American Soup


We canceled our Netflix effective yesterday and will pick up Amazon after our trip down south starting next week to visit friends, family and children.

We don’t watch much commercial TV, so I was watching programs about “American” arts, crafts, etc. on PBS.  

The many cultures that have melded to make America the culturally diverse nation we are have brought many wonderful artistic gifts with them.  I could list them, but to better understand, I recommend looking for the shows.

My point, however, is that all these wonderful cultures have made us rich in beauty.  Rich in music.  Rich in craftsmanship.  These cultures have other distinguishing qualities in common…strong family values and strong cultural values.  Over the centuries they have woven together to make us unique and united and all genuine Americans.  We are not African Americans, French Americans, Irish Americans or Native Americans, we are simply American.  Each culture has enriched our nation with the gifts each nationality brought into the mix.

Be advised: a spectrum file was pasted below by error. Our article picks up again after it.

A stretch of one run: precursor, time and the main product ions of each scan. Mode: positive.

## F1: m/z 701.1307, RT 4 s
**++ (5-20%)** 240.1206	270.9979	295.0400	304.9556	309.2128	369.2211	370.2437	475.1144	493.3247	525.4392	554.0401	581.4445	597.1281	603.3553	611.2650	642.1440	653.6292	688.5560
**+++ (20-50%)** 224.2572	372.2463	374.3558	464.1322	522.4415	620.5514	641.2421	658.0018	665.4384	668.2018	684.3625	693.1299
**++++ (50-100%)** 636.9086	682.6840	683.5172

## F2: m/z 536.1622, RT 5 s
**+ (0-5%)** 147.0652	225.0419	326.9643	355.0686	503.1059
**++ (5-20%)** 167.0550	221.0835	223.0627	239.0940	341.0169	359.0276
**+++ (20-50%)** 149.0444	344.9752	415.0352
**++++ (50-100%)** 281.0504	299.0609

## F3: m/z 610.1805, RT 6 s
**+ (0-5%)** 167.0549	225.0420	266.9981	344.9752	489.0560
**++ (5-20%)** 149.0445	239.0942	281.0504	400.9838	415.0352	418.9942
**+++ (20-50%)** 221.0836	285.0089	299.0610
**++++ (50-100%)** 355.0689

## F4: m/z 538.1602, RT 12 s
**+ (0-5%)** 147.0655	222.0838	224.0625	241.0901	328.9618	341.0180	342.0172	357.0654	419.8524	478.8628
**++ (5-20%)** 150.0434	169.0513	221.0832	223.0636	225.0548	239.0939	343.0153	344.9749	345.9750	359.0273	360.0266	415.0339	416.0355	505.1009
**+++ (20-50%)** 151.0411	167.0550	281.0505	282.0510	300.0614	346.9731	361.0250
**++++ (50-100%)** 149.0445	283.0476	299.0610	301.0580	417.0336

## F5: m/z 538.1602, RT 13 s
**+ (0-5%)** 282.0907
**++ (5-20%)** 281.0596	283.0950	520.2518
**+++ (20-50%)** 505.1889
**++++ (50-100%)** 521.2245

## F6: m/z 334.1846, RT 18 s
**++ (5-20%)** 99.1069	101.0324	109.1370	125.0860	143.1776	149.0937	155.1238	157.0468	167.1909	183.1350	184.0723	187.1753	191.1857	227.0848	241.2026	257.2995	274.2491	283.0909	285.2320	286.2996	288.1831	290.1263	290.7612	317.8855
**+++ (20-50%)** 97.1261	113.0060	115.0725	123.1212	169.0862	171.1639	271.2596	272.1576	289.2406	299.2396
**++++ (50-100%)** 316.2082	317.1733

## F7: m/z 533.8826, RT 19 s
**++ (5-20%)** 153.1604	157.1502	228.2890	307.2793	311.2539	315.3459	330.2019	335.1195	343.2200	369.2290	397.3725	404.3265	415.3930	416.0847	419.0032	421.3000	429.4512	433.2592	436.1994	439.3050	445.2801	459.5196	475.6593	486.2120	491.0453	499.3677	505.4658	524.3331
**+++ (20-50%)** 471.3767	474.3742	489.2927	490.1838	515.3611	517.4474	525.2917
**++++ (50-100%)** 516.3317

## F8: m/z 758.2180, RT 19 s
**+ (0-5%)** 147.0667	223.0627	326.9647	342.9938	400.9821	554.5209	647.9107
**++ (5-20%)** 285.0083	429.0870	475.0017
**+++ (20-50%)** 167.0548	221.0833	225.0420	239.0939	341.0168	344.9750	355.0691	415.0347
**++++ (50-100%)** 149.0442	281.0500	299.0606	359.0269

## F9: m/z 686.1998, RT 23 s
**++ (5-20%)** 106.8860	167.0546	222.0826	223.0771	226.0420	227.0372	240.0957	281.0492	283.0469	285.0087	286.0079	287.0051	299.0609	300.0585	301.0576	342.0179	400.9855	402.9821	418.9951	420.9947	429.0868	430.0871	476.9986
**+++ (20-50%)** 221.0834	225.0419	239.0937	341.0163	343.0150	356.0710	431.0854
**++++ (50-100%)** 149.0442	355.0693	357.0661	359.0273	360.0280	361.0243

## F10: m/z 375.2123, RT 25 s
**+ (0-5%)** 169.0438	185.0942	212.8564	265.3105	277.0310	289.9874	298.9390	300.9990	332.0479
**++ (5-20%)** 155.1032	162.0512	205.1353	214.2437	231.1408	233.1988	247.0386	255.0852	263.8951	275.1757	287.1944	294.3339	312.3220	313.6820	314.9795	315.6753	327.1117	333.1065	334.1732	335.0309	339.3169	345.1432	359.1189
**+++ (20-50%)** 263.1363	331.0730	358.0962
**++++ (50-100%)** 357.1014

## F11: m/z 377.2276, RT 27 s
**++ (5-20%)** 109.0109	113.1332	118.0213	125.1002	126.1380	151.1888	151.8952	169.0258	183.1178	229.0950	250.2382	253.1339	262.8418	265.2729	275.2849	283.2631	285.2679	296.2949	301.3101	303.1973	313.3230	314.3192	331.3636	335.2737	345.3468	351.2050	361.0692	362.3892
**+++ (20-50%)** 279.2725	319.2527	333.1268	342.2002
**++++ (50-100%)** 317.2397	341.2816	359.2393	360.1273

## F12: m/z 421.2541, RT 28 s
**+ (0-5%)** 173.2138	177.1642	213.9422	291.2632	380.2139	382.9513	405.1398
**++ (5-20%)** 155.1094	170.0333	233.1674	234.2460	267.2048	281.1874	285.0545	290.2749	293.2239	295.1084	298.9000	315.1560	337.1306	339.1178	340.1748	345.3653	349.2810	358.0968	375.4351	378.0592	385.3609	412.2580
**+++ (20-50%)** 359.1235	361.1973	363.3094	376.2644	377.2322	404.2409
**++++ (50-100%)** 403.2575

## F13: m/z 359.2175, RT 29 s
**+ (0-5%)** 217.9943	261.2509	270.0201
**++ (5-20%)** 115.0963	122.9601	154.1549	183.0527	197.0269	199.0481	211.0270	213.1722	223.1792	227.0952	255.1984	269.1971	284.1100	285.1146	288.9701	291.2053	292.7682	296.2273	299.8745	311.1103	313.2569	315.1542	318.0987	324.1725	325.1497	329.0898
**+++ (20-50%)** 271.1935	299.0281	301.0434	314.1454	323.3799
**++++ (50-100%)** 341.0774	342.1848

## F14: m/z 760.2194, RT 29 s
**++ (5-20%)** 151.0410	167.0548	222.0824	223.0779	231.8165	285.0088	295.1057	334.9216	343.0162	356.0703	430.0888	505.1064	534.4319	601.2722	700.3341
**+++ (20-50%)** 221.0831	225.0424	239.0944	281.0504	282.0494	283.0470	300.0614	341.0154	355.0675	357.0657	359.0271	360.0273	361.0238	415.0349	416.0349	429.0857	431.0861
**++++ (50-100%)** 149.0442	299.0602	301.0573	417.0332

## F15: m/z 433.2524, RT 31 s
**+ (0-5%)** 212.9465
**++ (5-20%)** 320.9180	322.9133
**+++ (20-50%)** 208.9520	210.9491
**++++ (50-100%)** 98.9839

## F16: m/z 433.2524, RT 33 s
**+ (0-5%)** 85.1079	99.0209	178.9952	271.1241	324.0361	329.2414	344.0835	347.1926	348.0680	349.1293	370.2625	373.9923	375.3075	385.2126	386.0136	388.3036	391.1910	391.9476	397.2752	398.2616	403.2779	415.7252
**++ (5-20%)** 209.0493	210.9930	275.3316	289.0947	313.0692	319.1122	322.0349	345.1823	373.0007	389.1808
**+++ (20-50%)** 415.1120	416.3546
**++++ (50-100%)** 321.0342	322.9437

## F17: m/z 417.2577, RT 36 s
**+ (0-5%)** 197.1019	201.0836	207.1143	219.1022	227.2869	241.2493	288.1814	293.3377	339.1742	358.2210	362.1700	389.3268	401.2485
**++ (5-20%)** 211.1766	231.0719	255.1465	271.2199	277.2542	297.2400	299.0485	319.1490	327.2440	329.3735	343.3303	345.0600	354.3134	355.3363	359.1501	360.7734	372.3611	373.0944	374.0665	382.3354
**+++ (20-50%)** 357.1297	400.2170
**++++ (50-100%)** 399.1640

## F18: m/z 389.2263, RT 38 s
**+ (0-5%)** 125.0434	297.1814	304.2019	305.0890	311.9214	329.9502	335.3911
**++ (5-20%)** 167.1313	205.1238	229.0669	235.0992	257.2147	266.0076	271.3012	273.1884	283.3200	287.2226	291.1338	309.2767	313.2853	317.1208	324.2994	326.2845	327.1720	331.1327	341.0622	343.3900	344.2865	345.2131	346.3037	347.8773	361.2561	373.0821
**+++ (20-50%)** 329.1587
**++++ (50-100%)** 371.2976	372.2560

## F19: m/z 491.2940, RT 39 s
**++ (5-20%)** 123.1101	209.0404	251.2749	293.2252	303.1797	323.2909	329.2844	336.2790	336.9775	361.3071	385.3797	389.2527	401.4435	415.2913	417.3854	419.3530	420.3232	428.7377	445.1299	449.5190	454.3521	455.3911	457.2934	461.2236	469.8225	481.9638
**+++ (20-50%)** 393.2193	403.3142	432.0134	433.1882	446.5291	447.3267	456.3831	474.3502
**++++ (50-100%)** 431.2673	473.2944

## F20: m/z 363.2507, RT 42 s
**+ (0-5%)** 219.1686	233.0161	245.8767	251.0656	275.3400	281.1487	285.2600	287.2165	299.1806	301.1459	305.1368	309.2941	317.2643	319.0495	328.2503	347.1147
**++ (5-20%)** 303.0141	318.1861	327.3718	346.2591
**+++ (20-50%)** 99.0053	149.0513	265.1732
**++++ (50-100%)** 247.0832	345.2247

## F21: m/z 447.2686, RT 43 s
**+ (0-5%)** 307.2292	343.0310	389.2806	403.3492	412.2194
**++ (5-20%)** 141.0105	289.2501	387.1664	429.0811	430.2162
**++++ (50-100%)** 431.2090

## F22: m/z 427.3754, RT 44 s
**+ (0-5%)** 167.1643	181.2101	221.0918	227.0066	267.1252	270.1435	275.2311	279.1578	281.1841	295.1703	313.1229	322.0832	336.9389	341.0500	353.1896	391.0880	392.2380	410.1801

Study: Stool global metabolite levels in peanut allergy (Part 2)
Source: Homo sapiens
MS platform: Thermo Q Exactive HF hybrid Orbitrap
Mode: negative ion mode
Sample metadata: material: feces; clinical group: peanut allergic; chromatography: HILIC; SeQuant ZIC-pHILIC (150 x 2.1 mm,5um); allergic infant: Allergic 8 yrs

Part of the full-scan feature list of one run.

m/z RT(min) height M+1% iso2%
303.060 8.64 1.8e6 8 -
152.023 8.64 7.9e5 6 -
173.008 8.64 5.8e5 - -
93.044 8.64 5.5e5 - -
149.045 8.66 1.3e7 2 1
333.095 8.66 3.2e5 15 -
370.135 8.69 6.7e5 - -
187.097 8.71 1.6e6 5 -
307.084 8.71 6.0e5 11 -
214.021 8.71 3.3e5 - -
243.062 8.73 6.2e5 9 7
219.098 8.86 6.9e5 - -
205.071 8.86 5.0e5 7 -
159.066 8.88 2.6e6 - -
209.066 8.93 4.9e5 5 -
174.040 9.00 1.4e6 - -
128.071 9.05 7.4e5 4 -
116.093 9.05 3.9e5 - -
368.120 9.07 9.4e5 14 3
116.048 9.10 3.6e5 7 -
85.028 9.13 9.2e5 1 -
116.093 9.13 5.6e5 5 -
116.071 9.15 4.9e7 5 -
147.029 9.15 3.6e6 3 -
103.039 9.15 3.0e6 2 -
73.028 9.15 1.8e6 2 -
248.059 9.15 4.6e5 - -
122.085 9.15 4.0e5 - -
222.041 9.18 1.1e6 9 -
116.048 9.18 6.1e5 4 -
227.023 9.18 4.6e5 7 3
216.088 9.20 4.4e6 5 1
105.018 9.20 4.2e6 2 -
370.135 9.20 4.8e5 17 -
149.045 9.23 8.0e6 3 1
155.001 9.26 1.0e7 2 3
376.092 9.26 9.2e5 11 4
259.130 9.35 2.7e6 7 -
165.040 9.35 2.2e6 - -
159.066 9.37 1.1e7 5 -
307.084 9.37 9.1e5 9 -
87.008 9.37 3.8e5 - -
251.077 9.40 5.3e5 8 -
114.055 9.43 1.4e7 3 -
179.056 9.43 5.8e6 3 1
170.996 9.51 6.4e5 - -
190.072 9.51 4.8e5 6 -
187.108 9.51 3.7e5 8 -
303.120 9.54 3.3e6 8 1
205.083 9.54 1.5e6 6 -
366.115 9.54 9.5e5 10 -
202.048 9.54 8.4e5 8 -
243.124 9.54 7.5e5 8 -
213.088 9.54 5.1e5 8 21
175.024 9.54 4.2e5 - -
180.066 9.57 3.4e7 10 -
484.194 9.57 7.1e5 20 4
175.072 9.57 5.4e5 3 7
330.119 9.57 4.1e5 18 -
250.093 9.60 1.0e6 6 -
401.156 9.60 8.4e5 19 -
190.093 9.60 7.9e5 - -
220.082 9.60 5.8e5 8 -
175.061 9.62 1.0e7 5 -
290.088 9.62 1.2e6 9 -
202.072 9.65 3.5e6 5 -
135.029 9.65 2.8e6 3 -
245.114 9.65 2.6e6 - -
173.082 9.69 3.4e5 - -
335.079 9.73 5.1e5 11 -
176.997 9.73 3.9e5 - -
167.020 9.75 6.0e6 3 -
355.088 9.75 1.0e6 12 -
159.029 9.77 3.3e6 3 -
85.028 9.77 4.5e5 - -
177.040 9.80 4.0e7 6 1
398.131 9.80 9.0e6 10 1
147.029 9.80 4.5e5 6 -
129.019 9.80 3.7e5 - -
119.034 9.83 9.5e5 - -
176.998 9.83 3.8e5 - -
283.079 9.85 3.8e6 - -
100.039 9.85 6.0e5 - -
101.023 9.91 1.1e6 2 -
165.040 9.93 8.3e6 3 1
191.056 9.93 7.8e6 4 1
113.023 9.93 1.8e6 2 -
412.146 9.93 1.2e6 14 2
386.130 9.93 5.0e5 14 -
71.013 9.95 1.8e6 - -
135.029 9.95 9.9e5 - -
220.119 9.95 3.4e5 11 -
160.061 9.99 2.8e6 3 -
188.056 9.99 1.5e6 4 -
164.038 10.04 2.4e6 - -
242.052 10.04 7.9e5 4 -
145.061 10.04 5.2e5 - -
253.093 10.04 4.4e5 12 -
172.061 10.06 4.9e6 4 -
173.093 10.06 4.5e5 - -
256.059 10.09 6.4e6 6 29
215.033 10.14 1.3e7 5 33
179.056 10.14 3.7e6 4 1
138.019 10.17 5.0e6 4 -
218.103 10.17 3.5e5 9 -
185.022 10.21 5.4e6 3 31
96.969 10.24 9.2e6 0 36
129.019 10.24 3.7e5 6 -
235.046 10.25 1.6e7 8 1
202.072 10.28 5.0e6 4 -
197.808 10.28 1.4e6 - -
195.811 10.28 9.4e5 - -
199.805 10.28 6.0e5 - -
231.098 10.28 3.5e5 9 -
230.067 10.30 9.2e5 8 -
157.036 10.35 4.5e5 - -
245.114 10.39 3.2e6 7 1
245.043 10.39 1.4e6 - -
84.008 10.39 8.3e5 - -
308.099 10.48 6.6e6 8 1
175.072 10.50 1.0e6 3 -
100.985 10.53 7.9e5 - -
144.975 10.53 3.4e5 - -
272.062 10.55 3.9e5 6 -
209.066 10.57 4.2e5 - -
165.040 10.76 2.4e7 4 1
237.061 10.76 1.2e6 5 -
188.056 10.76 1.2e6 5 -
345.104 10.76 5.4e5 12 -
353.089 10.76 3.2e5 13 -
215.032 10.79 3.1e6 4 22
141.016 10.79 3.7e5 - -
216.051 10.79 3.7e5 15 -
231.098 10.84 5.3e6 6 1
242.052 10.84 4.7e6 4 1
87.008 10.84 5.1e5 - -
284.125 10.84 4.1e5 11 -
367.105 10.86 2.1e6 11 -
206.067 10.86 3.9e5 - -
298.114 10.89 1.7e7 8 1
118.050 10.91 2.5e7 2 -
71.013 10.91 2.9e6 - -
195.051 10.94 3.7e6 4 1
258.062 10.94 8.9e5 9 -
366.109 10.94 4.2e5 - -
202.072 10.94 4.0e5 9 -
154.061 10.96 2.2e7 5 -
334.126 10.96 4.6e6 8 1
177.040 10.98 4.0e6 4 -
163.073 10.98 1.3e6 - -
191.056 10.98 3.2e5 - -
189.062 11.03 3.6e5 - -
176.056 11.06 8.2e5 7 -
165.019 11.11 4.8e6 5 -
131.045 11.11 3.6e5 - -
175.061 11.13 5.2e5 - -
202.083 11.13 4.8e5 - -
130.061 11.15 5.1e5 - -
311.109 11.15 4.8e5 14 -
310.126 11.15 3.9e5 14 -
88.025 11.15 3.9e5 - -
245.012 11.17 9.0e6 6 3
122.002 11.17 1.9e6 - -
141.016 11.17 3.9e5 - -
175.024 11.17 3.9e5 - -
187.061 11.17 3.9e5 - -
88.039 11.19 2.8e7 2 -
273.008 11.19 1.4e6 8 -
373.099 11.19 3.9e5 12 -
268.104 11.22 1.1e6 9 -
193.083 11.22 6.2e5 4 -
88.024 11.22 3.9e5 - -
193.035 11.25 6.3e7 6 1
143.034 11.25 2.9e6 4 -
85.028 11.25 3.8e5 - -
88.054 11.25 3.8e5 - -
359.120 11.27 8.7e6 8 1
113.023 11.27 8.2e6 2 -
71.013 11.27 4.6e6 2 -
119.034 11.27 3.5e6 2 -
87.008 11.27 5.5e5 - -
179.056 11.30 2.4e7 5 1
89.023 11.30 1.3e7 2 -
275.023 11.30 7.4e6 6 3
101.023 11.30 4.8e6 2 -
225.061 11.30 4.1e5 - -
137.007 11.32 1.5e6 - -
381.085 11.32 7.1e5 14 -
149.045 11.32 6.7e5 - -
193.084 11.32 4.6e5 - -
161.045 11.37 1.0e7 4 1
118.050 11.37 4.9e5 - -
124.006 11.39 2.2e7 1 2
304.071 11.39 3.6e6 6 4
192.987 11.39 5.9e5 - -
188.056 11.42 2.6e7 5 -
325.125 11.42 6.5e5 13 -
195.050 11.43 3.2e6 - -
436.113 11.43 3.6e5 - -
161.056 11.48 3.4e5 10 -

Think about some of the top three or four events celebrated here annually:  St. Patrick’s Day, Mardi Gras, Chinese New Year, etc.  

I’m saying all this because it struck me as I watched these programs is that 99% of us came for a better life. I’m aware some were brought here by force and some were invaded, but we are all NOW AMERICAN.  We aren’t here to takeover.

Unfortunately, some coming in over the last several decades have come to takeover.  They believe it is their destiny and duty.  That, beloved, is not dramatic news reported by a conspiratorial, radical group.  

We are the United States of America, many colors, many cultures, many hopes for our children.  

We have always taken in the refugees escaping tyrants, and immigrants.  We still do, everyday.  We are, at least, most of us, those very refugees and immigrants.